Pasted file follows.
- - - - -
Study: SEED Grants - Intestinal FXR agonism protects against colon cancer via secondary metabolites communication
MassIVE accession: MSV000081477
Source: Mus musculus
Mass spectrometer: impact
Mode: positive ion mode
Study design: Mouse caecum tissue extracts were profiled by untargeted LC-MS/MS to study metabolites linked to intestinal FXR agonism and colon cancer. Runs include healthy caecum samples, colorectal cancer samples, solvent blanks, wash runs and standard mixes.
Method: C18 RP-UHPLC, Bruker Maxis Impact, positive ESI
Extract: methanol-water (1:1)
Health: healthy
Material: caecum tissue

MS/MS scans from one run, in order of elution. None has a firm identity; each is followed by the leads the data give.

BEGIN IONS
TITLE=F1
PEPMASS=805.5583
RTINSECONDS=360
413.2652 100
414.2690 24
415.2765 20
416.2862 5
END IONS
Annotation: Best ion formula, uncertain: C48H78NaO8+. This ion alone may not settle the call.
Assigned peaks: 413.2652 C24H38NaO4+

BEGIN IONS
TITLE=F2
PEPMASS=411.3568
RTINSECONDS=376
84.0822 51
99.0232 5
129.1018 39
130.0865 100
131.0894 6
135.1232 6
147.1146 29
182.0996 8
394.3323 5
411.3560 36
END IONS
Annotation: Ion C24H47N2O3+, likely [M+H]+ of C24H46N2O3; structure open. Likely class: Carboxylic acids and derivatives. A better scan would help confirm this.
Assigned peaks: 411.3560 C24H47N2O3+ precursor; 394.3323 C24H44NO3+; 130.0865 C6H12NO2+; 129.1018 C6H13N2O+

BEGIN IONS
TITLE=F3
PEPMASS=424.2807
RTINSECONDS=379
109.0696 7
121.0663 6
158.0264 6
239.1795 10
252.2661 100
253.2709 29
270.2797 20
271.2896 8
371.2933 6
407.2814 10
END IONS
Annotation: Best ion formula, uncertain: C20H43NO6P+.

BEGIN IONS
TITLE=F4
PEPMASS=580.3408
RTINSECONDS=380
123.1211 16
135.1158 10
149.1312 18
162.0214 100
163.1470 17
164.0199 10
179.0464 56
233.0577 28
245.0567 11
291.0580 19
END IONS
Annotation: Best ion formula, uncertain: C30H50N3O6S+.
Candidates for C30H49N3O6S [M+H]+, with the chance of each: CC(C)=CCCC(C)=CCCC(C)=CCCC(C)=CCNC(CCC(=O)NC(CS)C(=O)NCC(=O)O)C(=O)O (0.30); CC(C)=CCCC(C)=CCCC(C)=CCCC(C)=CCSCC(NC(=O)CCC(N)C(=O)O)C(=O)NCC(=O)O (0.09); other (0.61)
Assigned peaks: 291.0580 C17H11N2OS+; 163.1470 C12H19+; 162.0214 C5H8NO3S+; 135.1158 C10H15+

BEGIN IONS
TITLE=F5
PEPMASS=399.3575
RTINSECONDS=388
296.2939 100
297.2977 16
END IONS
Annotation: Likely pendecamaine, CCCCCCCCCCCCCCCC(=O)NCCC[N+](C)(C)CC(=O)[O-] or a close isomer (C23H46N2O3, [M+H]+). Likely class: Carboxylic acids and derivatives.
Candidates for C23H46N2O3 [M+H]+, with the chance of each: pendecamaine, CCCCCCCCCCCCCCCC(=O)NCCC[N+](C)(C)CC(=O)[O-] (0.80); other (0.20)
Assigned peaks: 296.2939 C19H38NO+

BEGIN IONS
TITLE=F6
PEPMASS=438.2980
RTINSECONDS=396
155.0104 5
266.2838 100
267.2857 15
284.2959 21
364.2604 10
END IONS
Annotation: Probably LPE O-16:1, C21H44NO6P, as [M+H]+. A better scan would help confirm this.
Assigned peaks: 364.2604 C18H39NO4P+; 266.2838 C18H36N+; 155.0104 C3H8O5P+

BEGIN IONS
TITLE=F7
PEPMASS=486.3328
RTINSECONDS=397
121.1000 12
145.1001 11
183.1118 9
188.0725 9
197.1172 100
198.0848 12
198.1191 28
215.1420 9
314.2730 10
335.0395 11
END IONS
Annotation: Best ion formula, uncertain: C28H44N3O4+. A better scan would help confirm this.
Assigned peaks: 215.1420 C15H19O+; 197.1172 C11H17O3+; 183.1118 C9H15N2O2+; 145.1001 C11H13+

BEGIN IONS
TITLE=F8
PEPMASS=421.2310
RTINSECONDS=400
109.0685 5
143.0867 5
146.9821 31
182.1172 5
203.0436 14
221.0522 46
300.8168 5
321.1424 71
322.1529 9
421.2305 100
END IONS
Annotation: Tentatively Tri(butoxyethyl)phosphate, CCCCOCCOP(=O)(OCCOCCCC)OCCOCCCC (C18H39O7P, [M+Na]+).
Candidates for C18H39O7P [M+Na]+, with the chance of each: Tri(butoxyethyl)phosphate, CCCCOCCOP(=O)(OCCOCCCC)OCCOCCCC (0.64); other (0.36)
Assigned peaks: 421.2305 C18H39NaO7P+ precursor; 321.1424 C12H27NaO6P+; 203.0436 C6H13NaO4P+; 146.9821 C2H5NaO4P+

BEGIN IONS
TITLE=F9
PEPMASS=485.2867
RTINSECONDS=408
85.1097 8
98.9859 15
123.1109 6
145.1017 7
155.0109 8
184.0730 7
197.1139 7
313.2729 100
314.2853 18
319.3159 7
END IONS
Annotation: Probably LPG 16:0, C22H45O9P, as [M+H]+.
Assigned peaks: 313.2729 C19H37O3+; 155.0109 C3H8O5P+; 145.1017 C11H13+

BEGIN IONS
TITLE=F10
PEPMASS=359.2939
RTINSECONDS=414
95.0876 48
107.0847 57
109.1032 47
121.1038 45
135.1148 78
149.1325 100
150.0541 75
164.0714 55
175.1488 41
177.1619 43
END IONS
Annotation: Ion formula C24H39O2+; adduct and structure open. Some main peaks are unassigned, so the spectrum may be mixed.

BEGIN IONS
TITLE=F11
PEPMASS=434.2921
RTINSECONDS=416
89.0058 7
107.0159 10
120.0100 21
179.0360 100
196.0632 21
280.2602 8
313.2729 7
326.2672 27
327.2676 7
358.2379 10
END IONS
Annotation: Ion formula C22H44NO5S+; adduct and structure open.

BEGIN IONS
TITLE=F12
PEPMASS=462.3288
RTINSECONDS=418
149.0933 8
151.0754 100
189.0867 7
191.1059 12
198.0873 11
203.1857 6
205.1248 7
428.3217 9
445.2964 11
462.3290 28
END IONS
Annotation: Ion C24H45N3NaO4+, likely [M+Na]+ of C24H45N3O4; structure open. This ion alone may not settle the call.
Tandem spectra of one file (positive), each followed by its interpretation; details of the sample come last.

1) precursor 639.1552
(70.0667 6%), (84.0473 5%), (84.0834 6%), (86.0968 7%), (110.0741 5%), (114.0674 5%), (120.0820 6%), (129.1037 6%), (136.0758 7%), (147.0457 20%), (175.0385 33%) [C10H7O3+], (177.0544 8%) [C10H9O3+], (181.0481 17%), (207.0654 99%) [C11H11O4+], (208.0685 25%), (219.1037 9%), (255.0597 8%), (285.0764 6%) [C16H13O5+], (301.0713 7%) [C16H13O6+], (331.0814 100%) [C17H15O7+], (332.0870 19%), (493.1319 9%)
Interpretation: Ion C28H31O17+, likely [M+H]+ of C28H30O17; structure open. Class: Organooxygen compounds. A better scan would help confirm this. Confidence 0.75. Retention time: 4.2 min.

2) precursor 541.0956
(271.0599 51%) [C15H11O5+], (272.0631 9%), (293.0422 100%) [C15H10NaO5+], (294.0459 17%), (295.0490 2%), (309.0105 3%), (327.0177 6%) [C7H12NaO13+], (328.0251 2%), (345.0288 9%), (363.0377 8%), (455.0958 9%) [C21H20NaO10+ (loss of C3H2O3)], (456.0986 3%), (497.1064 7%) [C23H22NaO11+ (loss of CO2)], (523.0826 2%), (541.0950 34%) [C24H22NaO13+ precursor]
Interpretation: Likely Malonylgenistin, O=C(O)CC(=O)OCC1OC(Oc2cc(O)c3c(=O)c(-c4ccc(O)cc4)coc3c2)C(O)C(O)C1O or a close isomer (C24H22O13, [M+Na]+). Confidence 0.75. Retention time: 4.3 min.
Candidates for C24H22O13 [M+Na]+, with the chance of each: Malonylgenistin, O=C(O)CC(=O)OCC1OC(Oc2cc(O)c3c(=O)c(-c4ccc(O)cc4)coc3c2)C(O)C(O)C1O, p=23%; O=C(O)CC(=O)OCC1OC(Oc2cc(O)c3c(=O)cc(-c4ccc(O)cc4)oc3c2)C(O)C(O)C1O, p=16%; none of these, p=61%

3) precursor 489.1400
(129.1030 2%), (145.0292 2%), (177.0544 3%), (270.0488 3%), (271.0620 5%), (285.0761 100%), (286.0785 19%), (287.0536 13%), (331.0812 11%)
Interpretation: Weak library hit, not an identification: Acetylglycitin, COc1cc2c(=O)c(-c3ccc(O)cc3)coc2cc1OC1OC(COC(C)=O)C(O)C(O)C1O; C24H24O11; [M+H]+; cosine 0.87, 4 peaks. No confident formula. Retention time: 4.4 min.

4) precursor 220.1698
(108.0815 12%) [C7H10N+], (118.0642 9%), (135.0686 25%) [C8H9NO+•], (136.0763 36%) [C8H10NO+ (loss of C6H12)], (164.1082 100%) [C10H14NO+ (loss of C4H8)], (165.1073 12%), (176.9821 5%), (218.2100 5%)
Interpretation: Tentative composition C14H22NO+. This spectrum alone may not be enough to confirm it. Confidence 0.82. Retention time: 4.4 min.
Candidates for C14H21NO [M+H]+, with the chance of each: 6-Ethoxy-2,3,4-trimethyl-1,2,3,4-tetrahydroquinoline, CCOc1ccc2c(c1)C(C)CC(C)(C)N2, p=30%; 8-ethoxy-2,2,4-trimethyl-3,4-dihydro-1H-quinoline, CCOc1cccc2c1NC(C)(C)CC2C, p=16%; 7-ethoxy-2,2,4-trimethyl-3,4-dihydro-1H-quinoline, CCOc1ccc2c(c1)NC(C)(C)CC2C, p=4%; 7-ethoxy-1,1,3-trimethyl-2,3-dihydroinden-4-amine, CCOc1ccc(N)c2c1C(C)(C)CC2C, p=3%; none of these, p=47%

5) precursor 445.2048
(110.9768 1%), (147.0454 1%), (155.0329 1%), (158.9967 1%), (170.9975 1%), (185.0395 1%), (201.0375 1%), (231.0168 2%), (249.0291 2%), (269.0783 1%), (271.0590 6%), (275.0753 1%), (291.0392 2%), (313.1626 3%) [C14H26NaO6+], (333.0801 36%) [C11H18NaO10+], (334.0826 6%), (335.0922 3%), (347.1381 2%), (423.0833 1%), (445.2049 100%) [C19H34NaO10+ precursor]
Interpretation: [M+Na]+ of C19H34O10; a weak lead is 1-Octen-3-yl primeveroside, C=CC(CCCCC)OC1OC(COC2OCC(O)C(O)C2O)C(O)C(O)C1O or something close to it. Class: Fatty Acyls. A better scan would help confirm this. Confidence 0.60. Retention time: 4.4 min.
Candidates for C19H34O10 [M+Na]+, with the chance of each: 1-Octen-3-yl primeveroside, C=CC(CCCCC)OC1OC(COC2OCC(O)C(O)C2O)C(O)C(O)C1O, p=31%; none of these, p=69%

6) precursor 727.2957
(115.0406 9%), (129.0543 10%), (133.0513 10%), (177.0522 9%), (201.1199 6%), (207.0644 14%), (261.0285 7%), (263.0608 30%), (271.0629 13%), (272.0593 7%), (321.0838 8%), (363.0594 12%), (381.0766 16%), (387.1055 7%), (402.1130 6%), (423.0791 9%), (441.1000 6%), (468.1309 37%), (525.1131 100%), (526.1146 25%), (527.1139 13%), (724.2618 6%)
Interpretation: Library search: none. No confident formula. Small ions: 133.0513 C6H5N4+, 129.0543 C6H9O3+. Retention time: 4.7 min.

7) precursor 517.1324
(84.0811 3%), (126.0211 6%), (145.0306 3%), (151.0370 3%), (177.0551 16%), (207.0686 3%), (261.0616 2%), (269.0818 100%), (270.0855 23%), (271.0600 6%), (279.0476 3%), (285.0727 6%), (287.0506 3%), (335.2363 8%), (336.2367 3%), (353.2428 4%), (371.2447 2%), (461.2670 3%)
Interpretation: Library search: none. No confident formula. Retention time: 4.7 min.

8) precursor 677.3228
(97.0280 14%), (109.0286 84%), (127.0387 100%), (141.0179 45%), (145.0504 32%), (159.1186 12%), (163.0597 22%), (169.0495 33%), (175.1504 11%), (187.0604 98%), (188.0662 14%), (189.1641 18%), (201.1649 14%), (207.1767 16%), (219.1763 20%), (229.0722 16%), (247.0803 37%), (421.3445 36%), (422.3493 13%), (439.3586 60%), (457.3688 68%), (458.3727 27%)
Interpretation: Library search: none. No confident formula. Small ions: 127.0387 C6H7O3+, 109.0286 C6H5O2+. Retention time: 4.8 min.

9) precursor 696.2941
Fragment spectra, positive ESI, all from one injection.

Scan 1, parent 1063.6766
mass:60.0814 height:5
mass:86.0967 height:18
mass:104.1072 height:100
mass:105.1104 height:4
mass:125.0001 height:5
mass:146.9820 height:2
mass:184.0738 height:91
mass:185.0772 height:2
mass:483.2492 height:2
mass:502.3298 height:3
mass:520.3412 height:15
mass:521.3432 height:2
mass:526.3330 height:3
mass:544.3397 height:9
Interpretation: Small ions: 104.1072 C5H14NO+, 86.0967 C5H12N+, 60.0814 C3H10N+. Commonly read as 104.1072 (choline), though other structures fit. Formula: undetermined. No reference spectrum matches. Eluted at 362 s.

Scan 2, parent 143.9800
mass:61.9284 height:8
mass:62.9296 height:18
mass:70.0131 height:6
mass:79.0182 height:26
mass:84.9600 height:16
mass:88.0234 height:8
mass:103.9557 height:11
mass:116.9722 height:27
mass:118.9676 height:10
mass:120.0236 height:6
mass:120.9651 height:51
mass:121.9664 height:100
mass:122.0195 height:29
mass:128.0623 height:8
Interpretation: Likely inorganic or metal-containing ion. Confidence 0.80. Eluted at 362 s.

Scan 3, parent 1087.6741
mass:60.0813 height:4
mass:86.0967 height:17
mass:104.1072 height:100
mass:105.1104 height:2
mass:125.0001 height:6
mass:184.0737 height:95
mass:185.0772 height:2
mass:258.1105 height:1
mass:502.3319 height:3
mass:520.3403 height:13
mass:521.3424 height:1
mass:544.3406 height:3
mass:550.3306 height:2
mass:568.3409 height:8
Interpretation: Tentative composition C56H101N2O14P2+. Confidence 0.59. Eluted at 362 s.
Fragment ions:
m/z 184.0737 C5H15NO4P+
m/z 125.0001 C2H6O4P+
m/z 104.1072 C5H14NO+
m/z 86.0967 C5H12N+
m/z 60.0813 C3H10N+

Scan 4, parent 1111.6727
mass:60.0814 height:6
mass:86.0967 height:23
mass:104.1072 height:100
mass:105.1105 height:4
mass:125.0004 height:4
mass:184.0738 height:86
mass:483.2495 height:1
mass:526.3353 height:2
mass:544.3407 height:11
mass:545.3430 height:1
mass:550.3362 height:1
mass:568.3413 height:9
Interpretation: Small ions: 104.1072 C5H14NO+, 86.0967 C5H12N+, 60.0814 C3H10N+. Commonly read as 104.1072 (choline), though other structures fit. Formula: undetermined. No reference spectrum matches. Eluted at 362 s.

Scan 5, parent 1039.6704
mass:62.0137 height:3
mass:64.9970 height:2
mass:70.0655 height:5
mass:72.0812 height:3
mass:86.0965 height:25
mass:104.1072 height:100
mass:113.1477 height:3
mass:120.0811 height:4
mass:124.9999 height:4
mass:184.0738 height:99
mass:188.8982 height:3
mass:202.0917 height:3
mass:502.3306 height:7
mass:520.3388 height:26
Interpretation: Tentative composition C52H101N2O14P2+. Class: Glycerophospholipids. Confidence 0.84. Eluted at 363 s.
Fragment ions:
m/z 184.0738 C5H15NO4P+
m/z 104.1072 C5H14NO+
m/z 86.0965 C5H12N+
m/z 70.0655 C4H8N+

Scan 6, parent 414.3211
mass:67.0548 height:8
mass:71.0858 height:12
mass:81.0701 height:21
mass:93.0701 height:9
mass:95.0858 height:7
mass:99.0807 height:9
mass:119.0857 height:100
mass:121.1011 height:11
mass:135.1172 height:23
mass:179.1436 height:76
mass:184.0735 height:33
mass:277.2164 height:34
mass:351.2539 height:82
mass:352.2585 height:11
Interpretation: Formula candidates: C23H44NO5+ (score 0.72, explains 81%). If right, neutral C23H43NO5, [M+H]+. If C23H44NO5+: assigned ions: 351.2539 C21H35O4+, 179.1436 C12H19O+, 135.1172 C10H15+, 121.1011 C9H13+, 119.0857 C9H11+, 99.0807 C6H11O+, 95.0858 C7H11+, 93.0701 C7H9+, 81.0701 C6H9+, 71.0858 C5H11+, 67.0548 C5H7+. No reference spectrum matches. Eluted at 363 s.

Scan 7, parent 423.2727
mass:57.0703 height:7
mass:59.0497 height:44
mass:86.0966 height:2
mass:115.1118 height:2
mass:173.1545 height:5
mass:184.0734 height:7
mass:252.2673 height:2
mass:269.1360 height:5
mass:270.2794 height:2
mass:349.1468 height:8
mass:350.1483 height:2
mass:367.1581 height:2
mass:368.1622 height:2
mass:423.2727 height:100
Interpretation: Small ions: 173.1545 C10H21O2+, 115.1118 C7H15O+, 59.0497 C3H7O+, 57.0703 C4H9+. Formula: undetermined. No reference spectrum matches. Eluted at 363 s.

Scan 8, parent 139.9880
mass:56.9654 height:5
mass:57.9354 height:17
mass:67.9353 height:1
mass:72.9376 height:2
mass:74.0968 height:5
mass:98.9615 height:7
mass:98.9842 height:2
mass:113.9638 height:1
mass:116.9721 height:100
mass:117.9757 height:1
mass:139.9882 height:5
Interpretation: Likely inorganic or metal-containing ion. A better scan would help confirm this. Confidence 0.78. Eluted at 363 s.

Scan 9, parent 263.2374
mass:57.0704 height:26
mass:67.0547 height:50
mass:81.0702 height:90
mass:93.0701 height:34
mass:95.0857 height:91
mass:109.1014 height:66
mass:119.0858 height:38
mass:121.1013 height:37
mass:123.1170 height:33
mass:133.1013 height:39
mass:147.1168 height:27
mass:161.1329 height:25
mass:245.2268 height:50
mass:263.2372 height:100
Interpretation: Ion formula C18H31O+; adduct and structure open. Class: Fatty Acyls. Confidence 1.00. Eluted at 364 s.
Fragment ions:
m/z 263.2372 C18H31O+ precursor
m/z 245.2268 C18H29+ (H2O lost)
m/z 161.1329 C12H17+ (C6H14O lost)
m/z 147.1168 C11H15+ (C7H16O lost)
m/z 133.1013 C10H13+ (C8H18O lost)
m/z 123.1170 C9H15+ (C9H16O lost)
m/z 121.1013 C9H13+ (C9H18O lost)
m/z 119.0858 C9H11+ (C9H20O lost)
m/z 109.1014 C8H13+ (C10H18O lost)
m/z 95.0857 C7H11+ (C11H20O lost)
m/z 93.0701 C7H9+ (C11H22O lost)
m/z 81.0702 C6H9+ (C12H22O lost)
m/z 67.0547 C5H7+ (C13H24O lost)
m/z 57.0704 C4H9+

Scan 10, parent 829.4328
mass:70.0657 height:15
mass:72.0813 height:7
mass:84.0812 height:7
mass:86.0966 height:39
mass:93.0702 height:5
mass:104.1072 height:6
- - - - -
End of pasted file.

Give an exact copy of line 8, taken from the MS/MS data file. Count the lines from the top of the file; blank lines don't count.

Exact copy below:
Extract: methanol-water (1:1)